Install CarbonEmacs.

Ahhh, that's better.

Install Colloquy.

Is that my best bet, IRC-wise?

Click-to-focus sucks. It really beeping sucks. Especially since it makes you click twice most times: once to get the application's attention and once to do the action you intended when you pushed the beep button in the first place! But I concede that the title bar on the top of the window makes focus-follows-mouse more complicated. I guess I'll learn to live with it.

Modules. I need modules.

Update CPAN. Install LWP::UserAgent, XML::XPath.


Download, compile, and install expat.

Install XML::XPath, XML::Parser, Proc::ProcessTable.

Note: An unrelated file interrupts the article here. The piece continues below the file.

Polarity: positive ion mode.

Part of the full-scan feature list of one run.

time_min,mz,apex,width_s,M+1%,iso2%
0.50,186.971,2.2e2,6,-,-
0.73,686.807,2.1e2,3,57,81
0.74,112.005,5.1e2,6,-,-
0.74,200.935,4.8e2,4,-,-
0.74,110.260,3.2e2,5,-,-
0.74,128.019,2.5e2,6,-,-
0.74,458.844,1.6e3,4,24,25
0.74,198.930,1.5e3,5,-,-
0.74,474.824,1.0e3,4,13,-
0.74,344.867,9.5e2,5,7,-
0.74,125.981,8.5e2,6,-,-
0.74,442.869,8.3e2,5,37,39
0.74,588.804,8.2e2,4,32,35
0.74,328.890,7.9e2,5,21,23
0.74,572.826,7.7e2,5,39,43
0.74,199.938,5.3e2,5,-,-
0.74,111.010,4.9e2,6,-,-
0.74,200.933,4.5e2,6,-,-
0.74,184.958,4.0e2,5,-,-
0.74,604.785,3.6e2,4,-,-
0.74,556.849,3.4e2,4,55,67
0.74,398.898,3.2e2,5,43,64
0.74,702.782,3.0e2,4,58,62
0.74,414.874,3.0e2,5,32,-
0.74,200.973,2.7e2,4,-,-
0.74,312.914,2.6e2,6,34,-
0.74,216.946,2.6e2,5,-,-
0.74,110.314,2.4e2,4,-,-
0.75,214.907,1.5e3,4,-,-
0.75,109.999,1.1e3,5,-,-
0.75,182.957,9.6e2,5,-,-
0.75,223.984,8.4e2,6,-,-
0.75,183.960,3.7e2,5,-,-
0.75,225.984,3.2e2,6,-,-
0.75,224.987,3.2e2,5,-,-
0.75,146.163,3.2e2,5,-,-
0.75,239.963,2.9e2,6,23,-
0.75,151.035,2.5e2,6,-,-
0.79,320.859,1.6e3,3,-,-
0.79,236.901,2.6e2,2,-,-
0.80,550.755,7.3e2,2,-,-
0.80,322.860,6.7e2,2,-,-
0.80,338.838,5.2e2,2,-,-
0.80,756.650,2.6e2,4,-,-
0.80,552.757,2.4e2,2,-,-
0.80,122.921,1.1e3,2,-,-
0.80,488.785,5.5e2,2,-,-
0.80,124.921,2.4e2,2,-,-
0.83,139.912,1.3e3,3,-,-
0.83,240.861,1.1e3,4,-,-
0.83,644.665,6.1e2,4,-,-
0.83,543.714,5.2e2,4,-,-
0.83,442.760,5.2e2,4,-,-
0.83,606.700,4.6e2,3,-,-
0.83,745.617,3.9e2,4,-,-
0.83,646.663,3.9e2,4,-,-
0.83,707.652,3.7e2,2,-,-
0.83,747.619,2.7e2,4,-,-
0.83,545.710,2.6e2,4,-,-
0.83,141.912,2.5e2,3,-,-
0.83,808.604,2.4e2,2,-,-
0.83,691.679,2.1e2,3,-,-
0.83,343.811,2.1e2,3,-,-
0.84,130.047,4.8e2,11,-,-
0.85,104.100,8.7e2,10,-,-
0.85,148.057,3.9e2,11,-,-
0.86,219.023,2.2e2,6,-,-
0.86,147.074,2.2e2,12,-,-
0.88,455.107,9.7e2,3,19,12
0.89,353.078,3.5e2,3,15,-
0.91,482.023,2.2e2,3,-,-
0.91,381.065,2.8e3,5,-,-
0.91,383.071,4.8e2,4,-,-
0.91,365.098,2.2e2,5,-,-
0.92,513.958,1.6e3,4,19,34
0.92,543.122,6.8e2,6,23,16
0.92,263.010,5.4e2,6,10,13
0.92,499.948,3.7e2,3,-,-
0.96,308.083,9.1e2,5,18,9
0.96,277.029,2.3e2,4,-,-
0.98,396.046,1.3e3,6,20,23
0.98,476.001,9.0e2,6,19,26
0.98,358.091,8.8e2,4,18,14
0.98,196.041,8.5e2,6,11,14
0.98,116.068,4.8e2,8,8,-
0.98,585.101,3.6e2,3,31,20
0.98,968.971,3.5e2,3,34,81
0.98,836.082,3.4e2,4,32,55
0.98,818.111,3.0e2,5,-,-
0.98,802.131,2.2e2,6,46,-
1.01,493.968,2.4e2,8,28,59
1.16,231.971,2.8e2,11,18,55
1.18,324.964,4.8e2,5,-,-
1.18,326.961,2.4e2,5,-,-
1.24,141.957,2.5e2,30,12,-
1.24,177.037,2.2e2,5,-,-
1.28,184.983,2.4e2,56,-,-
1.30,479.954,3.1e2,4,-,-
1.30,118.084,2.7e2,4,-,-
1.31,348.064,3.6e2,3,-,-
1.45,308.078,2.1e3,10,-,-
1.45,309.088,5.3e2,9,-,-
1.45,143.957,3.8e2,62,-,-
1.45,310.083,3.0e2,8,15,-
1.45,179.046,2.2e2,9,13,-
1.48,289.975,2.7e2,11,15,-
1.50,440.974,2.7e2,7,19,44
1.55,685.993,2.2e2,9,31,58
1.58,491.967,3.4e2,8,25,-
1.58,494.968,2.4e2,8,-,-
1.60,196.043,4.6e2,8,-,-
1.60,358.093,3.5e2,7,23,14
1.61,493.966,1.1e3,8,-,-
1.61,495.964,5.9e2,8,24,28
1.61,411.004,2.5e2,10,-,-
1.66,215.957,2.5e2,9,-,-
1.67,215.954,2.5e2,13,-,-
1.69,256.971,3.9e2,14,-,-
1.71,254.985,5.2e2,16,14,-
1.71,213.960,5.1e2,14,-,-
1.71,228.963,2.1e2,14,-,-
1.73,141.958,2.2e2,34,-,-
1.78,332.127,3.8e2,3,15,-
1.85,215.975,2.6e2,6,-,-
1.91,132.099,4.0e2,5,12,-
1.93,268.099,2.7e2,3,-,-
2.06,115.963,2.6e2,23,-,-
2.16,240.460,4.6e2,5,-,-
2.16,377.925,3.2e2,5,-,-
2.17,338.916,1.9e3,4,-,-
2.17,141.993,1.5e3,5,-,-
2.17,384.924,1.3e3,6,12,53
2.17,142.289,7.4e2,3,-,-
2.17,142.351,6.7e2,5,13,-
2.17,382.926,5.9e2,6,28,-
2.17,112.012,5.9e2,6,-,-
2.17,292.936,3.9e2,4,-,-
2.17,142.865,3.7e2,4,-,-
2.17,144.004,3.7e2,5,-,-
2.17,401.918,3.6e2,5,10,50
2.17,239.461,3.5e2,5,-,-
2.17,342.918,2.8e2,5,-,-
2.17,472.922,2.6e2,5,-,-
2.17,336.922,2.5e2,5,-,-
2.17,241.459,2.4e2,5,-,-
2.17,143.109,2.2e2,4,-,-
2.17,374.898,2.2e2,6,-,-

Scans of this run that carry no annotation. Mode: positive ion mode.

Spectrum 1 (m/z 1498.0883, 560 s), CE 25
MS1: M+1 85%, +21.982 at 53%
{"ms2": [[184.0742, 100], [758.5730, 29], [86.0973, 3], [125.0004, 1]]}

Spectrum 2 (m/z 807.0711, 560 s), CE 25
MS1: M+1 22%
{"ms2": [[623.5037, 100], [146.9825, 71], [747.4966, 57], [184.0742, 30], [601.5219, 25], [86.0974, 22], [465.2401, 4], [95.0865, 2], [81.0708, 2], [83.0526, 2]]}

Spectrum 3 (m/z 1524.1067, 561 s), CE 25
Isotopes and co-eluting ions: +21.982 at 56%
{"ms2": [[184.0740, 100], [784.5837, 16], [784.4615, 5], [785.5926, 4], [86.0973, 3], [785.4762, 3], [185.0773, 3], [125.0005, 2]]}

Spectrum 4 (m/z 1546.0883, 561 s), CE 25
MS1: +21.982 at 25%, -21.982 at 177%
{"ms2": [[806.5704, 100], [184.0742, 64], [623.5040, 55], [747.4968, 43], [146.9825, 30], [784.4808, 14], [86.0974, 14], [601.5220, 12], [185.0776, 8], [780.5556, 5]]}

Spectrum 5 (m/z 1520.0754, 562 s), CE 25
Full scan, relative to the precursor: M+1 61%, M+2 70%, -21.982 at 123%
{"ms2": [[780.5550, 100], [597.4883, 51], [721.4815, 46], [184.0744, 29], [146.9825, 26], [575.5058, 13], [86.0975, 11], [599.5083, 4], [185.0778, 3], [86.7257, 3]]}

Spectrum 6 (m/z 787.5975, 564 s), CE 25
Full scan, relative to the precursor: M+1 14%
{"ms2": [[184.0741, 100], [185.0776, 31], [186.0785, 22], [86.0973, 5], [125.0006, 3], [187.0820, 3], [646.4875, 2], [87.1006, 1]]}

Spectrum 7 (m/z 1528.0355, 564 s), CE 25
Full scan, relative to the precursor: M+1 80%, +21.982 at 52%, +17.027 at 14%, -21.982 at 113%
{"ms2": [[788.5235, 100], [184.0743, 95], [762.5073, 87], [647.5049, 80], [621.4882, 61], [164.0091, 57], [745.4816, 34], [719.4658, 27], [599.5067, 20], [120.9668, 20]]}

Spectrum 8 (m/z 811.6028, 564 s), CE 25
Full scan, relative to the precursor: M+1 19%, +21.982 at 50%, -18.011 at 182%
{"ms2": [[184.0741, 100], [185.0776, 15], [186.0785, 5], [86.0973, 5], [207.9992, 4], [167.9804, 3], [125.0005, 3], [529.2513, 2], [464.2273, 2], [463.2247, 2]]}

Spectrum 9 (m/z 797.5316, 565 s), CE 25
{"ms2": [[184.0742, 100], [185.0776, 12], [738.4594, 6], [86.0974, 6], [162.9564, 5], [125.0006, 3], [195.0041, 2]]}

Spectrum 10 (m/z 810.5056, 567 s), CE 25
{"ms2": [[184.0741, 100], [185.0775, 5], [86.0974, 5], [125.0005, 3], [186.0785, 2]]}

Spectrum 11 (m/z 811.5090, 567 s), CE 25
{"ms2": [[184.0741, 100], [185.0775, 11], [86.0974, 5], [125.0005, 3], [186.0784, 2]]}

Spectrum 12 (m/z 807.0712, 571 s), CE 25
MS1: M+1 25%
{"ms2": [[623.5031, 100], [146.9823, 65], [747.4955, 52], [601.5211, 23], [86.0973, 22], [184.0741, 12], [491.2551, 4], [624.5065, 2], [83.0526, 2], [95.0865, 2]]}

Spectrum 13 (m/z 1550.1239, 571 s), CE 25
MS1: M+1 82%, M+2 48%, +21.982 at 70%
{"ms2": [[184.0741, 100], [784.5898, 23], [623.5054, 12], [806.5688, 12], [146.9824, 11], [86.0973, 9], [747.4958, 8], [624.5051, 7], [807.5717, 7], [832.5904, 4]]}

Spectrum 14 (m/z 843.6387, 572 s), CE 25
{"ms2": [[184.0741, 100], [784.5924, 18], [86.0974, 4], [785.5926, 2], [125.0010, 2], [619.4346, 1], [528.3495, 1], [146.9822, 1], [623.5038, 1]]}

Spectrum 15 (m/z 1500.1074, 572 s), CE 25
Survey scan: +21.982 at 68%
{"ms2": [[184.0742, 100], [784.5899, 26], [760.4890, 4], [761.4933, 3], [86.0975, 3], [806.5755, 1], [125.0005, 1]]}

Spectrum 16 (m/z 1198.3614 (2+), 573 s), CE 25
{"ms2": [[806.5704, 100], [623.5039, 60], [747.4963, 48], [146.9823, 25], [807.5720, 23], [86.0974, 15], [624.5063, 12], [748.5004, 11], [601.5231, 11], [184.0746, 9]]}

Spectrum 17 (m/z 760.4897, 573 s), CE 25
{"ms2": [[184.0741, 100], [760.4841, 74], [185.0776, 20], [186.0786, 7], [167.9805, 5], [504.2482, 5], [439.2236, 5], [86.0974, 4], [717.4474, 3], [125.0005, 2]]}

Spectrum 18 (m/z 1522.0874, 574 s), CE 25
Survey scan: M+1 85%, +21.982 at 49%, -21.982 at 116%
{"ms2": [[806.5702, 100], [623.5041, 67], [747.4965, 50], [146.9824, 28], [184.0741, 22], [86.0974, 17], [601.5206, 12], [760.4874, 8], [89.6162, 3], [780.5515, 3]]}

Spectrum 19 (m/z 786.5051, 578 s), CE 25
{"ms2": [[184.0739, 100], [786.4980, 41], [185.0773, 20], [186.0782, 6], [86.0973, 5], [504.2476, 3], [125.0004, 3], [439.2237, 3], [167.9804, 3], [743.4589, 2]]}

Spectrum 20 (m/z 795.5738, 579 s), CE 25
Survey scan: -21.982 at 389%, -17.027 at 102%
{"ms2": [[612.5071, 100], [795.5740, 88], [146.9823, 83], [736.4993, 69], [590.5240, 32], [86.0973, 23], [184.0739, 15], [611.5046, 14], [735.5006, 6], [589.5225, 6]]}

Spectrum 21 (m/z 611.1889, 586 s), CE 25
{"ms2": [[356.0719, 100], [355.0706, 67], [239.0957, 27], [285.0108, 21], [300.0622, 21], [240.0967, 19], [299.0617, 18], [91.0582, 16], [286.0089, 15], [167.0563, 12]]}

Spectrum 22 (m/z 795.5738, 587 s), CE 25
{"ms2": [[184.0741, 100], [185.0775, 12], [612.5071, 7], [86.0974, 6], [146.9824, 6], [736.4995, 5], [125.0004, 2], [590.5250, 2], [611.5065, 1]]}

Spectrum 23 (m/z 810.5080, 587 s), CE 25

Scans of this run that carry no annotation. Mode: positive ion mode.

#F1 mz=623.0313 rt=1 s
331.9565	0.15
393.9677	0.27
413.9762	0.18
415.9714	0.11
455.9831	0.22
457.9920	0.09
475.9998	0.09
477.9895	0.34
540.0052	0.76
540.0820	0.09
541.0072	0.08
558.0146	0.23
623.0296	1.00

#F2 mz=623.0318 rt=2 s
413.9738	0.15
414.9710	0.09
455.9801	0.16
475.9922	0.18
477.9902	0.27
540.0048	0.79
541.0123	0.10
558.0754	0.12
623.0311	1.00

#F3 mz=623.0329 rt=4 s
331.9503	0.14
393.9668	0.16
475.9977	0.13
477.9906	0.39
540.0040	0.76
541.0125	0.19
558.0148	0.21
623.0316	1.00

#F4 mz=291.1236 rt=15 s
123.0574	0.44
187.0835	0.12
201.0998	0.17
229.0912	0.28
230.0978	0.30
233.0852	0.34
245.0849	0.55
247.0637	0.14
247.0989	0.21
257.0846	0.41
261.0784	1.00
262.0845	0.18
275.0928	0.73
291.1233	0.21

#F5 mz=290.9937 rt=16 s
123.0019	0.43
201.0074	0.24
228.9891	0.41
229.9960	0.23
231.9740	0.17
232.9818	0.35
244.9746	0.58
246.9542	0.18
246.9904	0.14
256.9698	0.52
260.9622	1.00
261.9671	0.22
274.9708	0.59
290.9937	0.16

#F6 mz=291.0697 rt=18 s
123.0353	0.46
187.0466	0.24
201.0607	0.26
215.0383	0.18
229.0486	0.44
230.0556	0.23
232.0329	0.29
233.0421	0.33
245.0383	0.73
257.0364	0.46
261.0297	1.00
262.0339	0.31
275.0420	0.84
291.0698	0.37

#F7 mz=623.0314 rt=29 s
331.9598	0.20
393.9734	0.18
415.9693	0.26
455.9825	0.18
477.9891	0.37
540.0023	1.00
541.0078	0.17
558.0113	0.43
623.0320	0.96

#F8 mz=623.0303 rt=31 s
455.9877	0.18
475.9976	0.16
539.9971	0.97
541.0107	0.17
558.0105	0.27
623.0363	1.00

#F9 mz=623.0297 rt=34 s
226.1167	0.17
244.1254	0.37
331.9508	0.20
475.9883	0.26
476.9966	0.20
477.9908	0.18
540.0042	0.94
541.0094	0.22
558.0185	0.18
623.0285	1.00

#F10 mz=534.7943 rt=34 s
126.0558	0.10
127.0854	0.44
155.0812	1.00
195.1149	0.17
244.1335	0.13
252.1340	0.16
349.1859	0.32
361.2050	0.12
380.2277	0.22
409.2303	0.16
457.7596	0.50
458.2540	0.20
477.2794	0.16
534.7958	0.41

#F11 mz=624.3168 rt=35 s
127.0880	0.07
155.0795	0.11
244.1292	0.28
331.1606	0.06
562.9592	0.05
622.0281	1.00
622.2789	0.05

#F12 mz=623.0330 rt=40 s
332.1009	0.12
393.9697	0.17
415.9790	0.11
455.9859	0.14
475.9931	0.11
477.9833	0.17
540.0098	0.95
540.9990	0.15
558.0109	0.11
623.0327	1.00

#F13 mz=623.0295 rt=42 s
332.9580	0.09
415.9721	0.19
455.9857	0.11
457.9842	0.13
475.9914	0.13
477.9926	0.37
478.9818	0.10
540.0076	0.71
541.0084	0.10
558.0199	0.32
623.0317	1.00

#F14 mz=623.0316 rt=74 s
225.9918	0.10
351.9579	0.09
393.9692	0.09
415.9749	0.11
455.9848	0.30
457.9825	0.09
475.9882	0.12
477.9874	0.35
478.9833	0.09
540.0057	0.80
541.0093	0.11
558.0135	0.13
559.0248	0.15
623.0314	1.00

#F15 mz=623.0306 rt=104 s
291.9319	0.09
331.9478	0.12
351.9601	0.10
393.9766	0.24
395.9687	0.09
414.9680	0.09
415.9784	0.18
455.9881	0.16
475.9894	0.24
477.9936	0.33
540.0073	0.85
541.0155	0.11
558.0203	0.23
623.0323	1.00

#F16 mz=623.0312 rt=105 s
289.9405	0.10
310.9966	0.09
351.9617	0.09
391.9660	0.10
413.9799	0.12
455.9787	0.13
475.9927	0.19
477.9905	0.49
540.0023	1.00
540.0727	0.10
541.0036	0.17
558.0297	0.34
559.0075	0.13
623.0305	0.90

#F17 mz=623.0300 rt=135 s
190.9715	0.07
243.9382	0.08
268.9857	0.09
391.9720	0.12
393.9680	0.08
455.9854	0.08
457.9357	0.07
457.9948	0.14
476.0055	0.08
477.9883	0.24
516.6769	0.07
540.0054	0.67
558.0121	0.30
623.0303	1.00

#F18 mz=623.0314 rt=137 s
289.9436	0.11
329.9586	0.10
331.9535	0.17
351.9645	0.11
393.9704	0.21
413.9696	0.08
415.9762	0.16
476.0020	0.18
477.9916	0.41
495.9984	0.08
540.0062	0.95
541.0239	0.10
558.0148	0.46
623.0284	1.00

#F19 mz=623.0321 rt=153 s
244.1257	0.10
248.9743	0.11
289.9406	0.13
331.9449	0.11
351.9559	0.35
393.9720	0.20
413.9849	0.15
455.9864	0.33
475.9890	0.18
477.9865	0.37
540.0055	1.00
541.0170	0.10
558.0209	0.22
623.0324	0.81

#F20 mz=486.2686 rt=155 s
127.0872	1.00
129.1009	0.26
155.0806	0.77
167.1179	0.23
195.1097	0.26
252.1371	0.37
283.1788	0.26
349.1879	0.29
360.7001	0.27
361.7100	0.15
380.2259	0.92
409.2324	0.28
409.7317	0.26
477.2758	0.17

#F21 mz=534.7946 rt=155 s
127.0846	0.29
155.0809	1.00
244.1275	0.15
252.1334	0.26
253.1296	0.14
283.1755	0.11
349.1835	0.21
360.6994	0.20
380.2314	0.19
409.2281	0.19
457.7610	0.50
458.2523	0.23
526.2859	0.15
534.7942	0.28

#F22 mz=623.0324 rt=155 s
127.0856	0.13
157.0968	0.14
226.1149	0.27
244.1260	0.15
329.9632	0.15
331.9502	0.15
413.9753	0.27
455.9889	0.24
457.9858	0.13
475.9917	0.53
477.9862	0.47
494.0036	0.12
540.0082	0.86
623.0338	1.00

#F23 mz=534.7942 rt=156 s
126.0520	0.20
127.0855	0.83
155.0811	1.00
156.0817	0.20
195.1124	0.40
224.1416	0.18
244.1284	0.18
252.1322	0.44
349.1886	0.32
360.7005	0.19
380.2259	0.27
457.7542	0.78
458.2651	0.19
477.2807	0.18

Attempt to install Flickr::Upload, Flickr::API, …

Why the beep won't XML::Parser::Lite install?

Why doesn't head work? What the beep is going on?

Holy beeping beep! I let LWP::UserAgent install /usr/bin/HEAD! Oh beeping beep beep beeping case-insensitive filesystem. What the beep am I going to do now?

Beep! Not on the install disk. Beep! At least not outside of some archive. Uhm. Anyone around? Hey, Edd, uhm, you there? Any chance you could send me /usr/bin/head? You can. Got it. Thank you! Whew! Beep beeping filesystem!

Beeping XML::Parser::Lite still won't install. What's the deal? I wonder if it works for anyone else?

The damn trackpad $DIETY, I hate this beeping trackpad. Constantly taking my fingers off the home row to move the beeping mouse. Why can't I have my pointing stick back? is a little off-center and I keep resting my right palm on it. I wonder if there's some sort of “palm detection” setting hidden somewhere?